Microsoft has officially stopped supporting Windows Server 2003. This means the popular operating system is no longer safe to use, since no new security patches will be released.

Millions of servers are still believed to be running Windows Server 2003 - and the upgrade process worldwide is estimated to be generating billions of dollars for hardware and software vendors.

However, there are measures IT managers can take to temporarily secure their OS installations – at least until a suitable migration plan is in place.

The end is nigh
Rest in peace, WS2K3

The day the earth stood still

Microsoft has a well-established framework for moving customers onto new releases: the lifespan of an operating system is around 10 years - five years under ‘mainstream support’ when new features are still being added, and another five under ‘extended support’ when only security updates are issued.

There are exceptions to this rule: Microsoft supported the immensely popular Windows XP for a total of 13 years, but despite this final act of mercy, the inevitable end caused a storm of bad publicity for the company.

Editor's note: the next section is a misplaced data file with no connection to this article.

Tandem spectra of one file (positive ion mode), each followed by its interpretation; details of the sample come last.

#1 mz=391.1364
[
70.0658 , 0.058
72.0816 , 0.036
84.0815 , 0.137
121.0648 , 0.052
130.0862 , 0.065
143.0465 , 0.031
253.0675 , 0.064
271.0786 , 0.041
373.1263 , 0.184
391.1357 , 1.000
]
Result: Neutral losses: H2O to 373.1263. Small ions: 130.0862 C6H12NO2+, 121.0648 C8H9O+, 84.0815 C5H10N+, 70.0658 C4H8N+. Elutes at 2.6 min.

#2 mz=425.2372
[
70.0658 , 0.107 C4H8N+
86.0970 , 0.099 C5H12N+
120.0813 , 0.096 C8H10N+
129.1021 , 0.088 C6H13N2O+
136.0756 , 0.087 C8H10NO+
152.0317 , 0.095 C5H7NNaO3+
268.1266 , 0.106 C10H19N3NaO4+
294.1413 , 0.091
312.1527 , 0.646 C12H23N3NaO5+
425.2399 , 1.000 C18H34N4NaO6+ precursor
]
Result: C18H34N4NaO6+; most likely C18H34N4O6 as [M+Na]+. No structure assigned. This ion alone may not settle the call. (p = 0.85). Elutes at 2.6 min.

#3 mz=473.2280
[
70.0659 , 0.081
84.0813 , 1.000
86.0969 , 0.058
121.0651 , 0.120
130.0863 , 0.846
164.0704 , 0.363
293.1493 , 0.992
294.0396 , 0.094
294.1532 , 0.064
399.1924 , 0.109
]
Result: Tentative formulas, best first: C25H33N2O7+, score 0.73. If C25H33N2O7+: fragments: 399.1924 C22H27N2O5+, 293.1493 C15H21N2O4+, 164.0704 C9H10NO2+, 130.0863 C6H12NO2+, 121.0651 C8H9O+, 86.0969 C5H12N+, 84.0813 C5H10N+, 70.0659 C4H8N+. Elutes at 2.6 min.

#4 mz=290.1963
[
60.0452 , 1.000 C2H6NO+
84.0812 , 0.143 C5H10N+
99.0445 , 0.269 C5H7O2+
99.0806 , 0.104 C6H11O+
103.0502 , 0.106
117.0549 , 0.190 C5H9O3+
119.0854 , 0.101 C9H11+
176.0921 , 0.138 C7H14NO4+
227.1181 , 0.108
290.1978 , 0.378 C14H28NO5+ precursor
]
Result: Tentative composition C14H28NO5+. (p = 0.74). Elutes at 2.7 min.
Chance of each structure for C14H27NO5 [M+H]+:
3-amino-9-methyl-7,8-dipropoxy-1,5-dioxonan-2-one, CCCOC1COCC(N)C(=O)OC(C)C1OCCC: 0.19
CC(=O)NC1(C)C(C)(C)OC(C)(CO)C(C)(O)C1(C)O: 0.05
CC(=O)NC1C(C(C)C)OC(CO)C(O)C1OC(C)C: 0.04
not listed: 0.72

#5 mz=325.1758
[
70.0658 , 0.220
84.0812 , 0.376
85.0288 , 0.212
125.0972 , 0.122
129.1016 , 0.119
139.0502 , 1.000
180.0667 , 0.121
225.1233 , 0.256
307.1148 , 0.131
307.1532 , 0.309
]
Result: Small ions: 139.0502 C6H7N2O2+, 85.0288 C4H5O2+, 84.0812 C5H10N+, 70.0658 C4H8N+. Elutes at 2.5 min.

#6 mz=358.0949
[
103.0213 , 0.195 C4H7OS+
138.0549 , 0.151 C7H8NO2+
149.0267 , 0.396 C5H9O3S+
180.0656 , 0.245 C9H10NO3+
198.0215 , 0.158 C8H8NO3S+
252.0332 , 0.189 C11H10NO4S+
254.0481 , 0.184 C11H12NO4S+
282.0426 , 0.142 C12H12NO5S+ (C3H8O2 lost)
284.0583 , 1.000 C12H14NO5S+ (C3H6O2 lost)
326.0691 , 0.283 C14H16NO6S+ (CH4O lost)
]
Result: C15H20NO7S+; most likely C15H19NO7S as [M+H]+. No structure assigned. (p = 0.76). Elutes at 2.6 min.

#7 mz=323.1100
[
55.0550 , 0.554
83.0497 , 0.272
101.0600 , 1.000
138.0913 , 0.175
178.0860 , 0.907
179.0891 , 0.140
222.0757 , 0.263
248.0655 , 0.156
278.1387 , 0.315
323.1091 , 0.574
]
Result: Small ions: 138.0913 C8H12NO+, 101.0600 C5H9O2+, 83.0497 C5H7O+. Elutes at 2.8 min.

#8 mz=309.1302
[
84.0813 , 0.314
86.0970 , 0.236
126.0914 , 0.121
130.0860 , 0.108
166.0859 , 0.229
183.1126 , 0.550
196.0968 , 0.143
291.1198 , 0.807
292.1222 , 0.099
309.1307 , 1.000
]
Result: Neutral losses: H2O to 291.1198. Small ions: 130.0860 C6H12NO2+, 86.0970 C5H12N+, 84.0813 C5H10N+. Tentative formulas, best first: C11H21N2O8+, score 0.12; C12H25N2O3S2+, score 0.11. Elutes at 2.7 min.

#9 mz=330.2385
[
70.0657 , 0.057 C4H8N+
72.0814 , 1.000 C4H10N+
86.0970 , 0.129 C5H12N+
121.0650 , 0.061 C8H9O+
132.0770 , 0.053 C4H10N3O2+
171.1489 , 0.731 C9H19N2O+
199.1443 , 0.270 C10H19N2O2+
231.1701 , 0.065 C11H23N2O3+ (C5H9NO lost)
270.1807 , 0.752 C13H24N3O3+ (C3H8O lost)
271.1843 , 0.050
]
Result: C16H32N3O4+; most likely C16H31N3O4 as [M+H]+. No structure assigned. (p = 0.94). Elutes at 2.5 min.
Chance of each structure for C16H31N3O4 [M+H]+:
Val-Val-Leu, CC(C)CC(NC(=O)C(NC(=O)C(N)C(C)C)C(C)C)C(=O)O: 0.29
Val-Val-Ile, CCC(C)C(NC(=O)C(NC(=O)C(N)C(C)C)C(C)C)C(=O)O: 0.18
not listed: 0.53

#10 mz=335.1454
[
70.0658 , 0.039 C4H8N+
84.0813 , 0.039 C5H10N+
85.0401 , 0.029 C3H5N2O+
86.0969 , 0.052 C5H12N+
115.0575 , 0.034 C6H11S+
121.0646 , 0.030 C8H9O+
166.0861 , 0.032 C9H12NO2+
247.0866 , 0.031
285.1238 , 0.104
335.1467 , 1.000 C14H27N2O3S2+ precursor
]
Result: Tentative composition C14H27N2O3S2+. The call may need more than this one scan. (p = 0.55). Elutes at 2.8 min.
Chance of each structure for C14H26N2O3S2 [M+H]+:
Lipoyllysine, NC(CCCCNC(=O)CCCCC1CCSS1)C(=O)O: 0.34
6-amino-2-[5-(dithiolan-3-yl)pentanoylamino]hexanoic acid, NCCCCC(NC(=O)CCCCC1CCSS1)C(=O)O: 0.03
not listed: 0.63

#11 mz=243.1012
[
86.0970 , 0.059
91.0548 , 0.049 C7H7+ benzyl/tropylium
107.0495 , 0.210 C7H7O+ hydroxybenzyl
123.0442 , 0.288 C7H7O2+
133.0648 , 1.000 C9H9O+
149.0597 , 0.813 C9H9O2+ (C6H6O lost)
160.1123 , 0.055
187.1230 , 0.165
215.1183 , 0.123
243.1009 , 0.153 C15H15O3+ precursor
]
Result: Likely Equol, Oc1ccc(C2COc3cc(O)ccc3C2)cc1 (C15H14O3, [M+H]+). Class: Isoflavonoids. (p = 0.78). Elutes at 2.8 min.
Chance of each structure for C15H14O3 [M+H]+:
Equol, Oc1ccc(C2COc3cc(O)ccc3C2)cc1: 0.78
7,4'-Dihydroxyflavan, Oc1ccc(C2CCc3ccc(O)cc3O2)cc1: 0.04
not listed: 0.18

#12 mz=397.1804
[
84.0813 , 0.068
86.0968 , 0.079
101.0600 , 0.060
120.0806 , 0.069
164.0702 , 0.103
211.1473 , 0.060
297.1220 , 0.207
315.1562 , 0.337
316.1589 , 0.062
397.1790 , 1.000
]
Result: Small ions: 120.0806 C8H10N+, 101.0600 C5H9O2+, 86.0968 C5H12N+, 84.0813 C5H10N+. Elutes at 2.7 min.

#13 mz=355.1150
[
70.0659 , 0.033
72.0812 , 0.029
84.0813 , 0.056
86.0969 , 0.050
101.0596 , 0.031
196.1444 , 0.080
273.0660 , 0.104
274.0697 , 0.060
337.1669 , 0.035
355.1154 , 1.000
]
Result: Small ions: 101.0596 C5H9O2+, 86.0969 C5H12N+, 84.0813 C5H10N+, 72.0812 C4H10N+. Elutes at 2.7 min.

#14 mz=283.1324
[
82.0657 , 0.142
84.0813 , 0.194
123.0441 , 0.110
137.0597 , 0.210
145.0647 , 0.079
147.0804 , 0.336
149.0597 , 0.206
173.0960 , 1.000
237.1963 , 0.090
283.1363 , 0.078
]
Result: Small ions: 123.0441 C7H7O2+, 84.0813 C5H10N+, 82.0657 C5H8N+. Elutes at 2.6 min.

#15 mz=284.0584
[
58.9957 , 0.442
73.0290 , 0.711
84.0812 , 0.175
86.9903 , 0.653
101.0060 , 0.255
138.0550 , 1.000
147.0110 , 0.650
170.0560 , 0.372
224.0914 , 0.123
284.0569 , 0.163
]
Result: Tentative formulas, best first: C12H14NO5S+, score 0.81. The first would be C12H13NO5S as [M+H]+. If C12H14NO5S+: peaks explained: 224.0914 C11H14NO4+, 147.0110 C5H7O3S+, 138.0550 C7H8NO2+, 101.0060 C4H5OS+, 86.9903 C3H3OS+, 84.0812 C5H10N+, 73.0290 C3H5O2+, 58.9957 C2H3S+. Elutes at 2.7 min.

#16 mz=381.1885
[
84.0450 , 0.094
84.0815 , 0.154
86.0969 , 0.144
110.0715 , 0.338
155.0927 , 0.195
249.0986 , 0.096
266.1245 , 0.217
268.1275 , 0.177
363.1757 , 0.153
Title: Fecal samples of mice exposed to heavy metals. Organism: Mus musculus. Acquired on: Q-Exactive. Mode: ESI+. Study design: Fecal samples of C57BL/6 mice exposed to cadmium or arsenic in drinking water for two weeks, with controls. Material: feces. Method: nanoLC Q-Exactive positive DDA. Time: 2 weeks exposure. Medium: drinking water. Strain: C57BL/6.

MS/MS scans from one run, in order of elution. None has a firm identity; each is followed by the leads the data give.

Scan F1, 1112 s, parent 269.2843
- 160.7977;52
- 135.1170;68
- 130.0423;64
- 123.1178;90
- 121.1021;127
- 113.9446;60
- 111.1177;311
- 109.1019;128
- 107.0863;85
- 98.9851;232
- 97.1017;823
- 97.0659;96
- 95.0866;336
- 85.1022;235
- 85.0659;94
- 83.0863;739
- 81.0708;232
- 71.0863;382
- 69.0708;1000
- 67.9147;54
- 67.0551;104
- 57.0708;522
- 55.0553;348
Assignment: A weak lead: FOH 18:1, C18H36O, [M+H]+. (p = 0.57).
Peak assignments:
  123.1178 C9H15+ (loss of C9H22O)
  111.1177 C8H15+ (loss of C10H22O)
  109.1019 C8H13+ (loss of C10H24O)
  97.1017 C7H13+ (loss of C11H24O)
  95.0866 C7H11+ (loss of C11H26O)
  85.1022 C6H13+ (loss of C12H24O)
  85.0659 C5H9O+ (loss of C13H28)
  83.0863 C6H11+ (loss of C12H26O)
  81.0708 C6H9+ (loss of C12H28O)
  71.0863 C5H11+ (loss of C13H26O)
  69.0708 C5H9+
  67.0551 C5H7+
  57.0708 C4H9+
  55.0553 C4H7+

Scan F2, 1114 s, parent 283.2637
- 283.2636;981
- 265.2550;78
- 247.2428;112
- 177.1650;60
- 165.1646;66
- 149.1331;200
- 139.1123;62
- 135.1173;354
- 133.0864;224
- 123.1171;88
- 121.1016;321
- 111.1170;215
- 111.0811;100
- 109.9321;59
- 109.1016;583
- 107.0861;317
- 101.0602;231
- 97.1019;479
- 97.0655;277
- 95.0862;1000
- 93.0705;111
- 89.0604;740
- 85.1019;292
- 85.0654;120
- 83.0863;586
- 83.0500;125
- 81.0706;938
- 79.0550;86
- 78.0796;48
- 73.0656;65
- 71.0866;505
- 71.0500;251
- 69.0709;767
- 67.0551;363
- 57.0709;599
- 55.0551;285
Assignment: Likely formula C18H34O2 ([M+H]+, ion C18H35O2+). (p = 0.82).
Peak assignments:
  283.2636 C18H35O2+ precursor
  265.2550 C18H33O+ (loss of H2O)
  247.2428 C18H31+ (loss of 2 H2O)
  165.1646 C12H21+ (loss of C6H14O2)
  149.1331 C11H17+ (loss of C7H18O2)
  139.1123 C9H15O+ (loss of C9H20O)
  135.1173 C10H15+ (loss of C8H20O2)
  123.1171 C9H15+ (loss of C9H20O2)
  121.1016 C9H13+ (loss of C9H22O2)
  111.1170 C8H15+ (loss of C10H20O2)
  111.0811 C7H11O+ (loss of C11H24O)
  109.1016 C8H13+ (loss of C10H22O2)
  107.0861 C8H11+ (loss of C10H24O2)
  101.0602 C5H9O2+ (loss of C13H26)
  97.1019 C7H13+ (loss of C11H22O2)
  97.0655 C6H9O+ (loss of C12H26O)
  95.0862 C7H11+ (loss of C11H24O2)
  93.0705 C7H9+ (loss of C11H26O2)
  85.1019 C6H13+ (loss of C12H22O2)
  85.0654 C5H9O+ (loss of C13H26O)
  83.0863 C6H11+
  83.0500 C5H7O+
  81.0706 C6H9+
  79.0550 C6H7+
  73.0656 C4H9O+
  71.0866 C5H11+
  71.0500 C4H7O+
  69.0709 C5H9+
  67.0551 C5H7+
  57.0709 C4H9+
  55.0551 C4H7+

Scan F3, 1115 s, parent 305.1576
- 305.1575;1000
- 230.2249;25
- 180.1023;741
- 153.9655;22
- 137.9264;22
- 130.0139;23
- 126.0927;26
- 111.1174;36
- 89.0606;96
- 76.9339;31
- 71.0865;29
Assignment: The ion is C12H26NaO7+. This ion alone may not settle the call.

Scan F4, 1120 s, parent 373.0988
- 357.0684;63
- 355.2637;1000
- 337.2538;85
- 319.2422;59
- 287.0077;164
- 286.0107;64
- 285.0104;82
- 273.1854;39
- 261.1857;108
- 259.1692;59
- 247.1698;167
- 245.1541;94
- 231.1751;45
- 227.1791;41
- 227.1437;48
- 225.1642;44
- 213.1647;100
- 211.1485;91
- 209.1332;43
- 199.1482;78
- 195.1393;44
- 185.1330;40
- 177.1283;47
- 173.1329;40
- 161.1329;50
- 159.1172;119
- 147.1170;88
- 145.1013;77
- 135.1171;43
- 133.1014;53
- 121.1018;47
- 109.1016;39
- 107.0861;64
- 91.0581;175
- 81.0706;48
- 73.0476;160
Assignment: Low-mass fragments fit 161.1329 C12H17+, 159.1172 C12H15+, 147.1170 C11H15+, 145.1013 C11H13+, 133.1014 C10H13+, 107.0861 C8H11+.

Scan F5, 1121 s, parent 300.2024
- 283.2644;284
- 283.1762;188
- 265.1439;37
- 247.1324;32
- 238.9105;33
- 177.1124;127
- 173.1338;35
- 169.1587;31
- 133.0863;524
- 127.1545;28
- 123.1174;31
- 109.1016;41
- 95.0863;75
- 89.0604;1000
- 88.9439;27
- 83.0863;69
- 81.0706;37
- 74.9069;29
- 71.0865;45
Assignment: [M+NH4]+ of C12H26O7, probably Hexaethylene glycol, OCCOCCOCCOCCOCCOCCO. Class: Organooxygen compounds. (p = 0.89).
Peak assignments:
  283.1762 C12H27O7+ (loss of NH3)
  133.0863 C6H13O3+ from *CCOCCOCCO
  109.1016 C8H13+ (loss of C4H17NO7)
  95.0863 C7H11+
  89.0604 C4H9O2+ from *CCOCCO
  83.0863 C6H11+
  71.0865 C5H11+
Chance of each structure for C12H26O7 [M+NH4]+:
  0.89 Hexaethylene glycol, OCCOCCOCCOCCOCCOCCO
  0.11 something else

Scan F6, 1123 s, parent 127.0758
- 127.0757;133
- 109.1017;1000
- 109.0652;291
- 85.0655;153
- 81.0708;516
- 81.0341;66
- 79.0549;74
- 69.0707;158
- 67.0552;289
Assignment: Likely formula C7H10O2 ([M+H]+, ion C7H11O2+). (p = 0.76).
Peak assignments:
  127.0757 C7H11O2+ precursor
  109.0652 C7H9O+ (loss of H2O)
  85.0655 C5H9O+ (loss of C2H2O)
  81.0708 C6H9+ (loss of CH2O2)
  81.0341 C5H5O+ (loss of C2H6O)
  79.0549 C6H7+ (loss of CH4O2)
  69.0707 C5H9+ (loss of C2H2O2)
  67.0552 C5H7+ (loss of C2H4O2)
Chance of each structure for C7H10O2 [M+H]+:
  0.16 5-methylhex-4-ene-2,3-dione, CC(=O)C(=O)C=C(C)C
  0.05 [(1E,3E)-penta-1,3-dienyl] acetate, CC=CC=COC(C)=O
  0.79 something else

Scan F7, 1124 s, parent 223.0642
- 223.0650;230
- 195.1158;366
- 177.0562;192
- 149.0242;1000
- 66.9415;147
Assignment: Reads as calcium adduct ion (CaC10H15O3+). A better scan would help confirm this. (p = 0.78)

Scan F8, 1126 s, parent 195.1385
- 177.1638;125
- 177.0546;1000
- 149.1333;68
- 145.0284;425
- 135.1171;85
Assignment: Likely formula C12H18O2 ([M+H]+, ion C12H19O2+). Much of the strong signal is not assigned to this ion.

The same is true for Windows Server 2003: despite an extension to its lifespan and repeated warnings, countless data centers around the world will continue running the obsolete OS.

For example, according to research carried out by American security vendor bit9 published in April, as many as two thirds of British businesses that run vintage Windows Server will continue using it after today’s deadline, and 10 percent have no contingency plan in place.

Organizations that are unable to migrate immediately should consider beefing up their security infrastructure. “In addition to “ringfencing” or additional network segmentation of Server 2003 systems, exploit and malware filtering can provide an additional layer of protection,” advised Karl Sigler, threat intelligence manager at Trustwave.

“Anti-malware gateways can filter exploits before they even reach your servers. This concept is generally known as “virtual patching”. By blocking an exploit with a gateway device like a WAF or a Secure Email Gateway, you’re not as dependent on the physical patches that Server 2003 will be missing.

“Network monitoring is also an important security step in this situation. By not upgrading Server 2003, your organisation will be taking on more risk with every vulnerability that goes unpatched. Monitoring your network for anomalous or strange traffic can be a crucial tool for identifying and containing a breach.”